Your light at the end of the tunnel attitude is our gift. Thank you.
rated with love
Hell one person's definition of normal may not be another's definition!!!

As been stated, here's to something that may resemble more 'healthy and less procedures' than normal ever will be!!!

Rated!
I've known several cancer survivors, some of whom just want to put life back the way it was before. I understand that. Others speak of a "new normal," and that resonates with me. My new normal includes check-ups and blood draws and scans, the fear before an appointment, being able to drink barium without being scared, and seeing life as even more precious. I'm glad you're writing--I think it's good for us as cancer patients and good for readers.
I took a small seminar with David Morehouse, the pioneer of 'remote viewing' during which he claimed that normal is whatever we are the moment.
Bob, it has been a while since I was last here. I'm glad to hear you have improved, and are hopefully, on the final road to recovery.
Your posts have helped not only you, but a lot of us here at OS.
Thanks
R
A long struggle with a helluva adversary who ends up just saying to you one day, "Adios." There is a sense of anticlimax, a grateful, grateful anticlimax. The feeling of being invaded, poked and prodded, never goes away though. It just fades. I've known some people who had dreams about some of the tests years later, but it gets folded into other things, other experiences. Here's to those, and the future.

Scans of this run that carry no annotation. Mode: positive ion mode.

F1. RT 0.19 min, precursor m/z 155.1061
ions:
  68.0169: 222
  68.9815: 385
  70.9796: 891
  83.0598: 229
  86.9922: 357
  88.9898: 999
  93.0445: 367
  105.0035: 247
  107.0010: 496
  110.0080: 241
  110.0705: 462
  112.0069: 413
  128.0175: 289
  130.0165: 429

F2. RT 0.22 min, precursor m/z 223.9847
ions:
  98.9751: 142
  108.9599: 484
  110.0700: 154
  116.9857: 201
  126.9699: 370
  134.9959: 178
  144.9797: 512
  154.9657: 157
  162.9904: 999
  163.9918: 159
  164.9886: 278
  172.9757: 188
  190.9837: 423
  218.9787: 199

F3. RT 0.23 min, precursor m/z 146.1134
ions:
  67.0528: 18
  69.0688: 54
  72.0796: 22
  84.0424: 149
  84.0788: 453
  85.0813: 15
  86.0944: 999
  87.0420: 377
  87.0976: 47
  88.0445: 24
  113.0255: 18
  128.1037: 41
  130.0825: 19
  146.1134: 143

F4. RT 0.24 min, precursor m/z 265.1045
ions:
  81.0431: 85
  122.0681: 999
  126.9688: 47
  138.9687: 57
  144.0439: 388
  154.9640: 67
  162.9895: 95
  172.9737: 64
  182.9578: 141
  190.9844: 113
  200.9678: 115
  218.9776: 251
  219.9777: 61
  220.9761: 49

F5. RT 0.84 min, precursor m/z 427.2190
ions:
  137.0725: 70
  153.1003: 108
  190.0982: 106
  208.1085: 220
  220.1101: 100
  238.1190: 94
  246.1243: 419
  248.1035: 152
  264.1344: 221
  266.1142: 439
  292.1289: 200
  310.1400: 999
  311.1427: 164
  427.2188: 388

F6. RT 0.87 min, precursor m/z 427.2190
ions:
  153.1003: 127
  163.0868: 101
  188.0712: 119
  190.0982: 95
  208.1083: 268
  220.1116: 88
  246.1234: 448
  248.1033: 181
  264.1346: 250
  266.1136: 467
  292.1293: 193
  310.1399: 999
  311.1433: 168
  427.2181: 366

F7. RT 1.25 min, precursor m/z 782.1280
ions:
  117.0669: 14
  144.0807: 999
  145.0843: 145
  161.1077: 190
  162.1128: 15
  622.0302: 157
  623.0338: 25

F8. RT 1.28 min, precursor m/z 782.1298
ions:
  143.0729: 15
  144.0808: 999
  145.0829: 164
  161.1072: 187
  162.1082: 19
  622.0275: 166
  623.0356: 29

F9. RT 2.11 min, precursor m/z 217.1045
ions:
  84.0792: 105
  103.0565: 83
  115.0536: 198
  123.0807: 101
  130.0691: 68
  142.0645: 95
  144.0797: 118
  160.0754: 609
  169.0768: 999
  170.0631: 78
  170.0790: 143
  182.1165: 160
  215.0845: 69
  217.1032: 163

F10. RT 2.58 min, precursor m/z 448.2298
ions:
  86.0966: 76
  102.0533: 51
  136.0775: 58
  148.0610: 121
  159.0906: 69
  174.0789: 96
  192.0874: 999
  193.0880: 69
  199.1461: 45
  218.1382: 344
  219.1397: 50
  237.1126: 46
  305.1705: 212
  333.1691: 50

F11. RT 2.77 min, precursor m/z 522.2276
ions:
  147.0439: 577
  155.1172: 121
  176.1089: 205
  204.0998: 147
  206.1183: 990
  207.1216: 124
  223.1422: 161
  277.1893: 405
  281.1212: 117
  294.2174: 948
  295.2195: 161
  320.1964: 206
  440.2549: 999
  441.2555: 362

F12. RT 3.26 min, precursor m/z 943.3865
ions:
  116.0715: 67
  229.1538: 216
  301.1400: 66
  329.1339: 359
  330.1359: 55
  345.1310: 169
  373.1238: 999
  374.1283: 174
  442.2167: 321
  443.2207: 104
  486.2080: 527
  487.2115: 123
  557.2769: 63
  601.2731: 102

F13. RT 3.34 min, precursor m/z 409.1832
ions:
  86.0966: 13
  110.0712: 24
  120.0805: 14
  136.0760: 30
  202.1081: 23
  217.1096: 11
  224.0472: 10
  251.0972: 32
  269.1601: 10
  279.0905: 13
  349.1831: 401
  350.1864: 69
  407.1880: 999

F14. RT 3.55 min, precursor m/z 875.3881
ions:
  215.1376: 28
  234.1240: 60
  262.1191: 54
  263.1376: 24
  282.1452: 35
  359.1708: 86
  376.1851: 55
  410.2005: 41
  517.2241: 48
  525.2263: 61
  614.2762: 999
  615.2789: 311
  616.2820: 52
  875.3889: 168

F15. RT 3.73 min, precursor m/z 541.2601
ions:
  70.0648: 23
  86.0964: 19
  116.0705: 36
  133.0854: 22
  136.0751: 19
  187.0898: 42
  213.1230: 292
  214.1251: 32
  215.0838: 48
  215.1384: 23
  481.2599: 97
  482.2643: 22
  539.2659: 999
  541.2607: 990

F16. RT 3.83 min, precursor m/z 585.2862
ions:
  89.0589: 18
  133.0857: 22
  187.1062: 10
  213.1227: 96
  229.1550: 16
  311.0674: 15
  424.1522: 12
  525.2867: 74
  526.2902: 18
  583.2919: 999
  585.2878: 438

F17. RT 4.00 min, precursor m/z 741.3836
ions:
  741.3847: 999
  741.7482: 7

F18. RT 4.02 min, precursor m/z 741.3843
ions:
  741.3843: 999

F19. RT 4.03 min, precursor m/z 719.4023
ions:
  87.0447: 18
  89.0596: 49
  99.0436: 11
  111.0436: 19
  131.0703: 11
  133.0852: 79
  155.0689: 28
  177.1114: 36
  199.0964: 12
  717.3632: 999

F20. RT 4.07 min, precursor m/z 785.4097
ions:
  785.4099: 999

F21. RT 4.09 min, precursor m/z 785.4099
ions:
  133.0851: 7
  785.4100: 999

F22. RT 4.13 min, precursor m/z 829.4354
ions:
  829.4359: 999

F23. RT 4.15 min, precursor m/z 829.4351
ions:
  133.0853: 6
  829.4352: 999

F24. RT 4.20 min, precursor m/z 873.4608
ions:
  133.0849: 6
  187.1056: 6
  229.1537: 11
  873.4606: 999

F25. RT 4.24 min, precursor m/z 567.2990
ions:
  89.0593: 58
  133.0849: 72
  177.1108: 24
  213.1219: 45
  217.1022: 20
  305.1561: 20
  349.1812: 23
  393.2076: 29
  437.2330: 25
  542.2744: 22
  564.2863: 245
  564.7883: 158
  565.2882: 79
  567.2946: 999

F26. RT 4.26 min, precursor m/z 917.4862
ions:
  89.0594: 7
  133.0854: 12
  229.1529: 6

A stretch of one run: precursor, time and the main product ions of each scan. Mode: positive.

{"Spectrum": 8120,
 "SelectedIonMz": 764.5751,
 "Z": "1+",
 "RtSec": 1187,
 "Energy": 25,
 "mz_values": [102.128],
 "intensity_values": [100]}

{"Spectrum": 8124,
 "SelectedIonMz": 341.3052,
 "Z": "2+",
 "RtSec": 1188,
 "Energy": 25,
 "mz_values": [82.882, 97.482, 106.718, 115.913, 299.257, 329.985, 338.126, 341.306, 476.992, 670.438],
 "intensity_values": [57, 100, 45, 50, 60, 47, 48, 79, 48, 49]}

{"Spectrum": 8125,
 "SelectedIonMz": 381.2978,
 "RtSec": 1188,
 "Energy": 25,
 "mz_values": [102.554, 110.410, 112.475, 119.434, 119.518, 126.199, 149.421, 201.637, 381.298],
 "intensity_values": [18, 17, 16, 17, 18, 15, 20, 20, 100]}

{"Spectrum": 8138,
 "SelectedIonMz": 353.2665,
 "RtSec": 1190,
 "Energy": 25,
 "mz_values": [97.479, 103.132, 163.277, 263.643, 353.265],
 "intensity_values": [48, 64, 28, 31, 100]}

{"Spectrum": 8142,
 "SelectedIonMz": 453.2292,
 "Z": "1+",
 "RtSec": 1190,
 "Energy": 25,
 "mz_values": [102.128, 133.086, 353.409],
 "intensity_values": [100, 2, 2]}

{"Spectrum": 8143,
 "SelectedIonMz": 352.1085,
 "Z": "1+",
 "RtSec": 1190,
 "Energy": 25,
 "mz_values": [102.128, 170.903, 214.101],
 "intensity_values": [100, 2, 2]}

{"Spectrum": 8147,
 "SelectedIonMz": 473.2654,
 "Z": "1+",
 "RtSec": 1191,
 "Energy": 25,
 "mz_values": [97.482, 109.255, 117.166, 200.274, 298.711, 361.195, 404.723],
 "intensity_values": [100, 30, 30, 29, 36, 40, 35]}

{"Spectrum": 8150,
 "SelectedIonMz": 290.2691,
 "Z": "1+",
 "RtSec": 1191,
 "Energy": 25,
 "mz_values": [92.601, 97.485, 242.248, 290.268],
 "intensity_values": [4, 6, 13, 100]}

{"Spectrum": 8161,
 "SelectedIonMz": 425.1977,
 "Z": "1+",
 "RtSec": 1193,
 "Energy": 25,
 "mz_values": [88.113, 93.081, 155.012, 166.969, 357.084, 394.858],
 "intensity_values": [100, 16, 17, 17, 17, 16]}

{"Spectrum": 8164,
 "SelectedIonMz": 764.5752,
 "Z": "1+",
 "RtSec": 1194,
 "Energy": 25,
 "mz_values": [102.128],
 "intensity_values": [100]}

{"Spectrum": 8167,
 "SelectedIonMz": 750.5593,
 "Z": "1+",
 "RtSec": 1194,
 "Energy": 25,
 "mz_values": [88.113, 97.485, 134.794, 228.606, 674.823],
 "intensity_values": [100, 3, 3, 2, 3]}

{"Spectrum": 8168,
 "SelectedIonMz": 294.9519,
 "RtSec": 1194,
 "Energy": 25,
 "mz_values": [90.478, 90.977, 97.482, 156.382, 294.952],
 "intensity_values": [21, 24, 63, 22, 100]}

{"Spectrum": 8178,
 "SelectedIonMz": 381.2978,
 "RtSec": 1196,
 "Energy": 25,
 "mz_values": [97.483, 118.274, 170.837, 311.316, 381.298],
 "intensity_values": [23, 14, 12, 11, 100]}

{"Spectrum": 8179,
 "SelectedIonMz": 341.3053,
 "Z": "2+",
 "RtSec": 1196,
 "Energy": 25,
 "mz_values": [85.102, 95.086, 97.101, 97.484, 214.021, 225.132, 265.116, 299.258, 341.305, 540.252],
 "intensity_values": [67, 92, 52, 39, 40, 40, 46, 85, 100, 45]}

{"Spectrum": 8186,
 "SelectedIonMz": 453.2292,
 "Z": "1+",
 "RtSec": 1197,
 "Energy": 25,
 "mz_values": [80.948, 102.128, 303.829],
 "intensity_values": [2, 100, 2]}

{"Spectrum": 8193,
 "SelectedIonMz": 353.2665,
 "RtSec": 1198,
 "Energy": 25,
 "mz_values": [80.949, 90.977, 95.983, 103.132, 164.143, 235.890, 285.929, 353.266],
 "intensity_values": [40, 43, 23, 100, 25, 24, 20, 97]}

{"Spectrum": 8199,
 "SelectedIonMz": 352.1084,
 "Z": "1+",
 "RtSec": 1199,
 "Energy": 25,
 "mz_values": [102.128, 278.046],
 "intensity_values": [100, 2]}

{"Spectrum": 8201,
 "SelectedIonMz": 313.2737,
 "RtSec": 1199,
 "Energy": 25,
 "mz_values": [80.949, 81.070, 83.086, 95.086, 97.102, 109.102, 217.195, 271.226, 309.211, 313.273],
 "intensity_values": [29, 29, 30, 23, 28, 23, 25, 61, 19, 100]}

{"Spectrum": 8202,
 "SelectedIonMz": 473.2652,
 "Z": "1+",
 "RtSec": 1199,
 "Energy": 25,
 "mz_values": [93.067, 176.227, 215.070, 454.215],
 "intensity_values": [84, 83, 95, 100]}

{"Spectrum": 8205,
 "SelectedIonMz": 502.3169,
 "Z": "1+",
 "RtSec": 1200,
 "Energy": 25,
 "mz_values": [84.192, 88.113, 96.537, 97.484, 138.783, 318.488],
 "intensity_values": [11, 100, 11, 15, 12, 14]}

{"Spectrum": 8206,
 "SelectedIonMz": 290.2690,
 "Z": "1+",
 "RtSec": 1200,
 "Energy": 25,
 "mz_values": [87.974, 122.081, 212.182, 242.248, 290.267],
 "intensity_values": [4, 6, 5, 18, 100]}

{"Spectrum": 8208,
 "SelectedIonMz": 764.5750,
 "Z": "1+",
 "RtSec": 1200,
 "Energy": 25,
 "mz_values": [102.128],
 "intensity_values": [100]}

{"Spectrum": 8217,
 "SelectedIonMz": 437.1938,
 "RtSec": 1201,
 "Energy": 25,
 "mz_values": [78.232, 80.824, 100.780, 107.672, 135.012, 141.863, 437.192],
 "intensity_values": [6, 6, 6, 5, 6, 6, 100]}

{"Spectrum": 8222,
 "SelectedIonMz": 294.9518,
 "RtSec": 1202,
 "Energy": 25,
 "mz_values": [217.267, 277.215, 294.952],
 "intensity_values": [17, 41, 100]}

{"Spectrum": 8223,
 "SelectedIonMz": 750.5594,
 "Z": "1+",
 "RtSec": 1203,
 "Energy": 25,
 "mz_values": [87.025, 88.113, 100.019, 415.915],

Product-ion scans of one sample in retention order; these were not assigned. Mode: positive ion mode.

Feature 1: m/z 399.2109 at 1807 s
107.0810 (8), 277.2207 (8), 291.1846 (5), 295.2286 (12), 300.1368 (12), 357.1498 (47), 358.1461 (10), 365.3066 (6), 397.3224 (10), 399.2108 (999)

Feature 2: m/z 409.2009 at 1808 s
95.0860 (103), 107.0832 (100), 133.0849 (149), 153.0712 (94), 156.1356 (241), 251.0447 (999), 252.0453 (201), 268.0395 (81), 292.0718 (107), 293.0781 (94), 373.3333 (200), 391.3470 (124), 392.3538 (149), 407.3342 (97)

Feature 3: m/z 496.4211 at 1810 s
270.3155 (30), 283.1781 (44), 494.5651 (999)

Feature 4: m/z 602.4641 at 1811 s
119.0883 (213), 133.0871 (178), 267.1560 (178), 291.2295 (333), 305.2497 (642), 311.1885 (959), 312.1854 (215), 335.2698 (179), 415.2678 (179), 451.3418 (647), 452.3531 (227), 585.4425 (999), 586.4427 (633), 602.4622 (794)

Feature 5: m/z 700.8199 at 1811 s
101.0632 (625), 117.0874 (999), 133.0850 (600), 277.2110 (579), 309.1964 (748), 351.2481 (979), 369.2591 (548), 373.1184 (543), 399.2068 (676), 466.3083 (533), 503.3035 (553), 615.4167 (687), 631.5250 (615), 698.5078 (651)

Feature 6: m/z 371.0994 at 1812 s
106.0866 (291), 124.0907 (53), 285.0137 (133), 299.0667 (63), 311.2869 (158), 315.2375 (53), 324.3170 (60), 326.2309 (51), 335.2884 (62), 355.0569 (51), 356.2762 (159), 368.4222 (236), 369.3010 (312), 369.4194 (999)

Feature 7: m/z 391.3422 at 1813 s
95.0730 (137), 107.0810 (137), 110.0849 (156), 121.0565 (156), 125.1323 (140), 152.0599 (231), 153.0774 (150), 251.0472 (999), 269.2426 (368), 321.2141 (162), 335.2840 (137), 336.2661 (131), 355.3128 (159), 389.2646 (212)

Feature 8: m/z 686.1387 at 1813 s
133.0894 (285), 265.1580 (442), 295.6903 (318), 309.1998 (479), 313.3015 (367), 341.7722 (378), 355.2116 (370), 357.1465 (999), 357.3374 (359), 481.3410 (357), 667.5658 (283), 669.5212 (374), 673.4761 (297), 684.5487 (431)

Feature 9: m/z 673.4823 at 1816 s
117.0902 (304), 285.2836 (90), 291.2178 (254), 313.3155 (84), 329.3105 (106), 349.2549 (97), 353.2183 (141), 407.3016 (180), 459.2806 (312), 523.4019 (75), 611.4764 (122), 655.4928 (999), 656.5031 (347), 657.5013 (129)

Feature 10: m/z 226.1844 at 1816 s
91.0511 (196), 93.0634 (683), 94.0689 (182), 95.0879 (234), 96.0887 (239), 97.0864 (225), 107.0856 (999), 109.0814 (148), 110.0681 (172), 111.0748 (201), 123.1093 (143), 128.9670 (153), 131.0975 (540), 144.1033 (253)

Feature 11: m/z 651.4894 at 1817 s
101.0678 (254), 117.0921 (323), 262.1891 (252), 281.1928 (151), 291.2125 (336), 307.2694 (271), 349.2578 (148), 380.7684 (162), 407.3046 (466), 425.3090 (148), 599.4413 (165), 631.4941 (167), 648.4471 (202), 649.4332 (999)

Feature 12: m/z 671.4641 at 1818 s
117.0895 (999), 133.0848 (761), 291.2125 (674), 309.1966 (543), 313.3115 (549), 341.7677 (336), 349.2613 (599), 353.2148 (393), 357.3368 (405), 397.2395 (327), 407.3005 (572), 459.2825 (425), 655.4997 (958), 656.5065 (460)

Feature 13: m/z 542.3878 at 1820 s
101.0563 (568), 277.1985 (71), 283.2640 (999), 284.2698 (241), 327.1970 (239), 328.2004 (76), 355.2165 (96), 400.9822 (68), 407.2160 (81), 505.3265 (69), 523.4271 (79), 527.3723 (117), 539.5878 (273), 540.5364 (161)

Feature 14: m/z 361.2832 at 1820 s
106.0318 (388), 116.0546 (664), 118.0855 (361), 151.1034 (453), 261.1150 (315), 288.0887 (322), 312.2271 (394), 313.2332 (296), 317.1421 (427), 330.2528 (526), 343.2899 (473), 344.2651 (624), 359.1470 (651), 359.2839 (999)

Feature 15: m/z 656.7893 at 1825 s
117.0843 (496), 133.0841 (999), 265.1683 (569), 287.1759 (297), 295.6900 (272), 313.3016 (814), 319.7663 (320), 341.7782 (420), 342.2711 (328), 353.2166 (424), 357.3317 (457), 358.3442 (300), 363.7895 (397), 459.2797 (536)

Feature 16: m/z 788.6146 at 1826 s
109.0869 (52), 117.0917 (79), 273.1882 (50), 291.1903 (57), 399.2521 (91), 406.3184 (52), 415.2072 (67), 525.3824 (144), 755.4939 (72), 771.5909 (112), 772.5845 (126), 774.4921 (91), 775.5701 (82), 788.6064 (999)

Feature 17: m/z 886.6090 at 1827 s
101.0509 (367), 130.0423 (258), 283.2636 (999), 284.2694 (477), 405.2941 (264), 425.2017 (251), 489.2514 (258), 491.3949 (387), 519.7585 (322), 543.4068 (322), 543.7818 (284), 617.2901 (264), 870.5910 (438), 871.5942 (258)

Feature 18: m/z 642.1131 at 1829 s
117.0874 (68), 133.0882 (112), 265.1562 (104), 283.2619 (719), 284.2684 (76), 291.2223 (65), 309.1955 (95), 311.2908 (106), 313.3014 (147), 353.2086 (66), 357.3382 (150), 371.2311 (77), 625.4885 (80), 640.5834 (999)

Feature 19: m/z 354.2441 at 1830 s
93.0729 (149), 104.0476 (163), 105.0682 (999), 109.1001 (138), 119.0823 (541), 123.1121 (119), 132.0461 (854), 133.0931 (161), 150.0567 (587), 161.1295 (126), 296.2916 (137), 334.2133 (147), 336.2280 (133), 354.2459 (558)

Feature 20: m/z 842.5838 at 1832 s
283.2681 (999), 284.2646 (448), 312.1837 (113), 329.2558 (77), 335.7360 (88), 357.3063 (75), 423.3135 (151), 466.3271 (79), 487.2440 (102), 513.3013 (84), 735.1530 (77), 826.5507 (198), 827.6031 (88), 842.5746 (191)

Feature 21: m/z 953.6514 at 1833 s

R.
Straight talk, bittersweet and full of hope and acceptance. I would knock off the chemicals and sugar (Diet anything is bad) and cancer cells multiply like uninvited guests to a frat party where sugar in any form is present. So, you see, even someone else's wife can be a big nag where your health and well being are concerned. Just what the doctor ordered: An online budinsky! Be well and eat healthy!
Straight talk, bittersweet and full of hope and acceptance. I would knock off the chemicals and sugar (Diet anything is bad) and cancer cells multiply like uninvited guests to a frat party where sugar in any form is present. So, you see, even someone else's wife can be a big nag where your health and well being are concerned. Just what the doctor ordered: An online budinsky! Be well and eat healthy!
As you say, you've learned another form of life. A scare with my kidney a few years back taught me to appreciate things more. Can't imagine how transformed you must feel. Here's to not so much getting back to normal as to folding in everything we've picked up along the way. Minus the useless bits that just scare the crap out of us!

Rated
Just returned from radiation oncologist, who said that since my psa is insignificant (0.01.) I am still cancer free. But he also credited this to the medications that are ruining my quality of life. Urologist make the call to continue them next week.
Or I can also 'just say no.'
Cathy, great advice, actually. But I have not been to a frat party in 45 years.
Βοb,nice meeting you here.I admire your strength and what I wish for you..should go without saying.I wish you health and joy..I know about health ρroβlems and I know that is a battle even with yourself..Mostly with your self.I am in a battle with myself too and ..you know what..I am gonna beat me..Really nice meeting you,Best regards and all your best..!!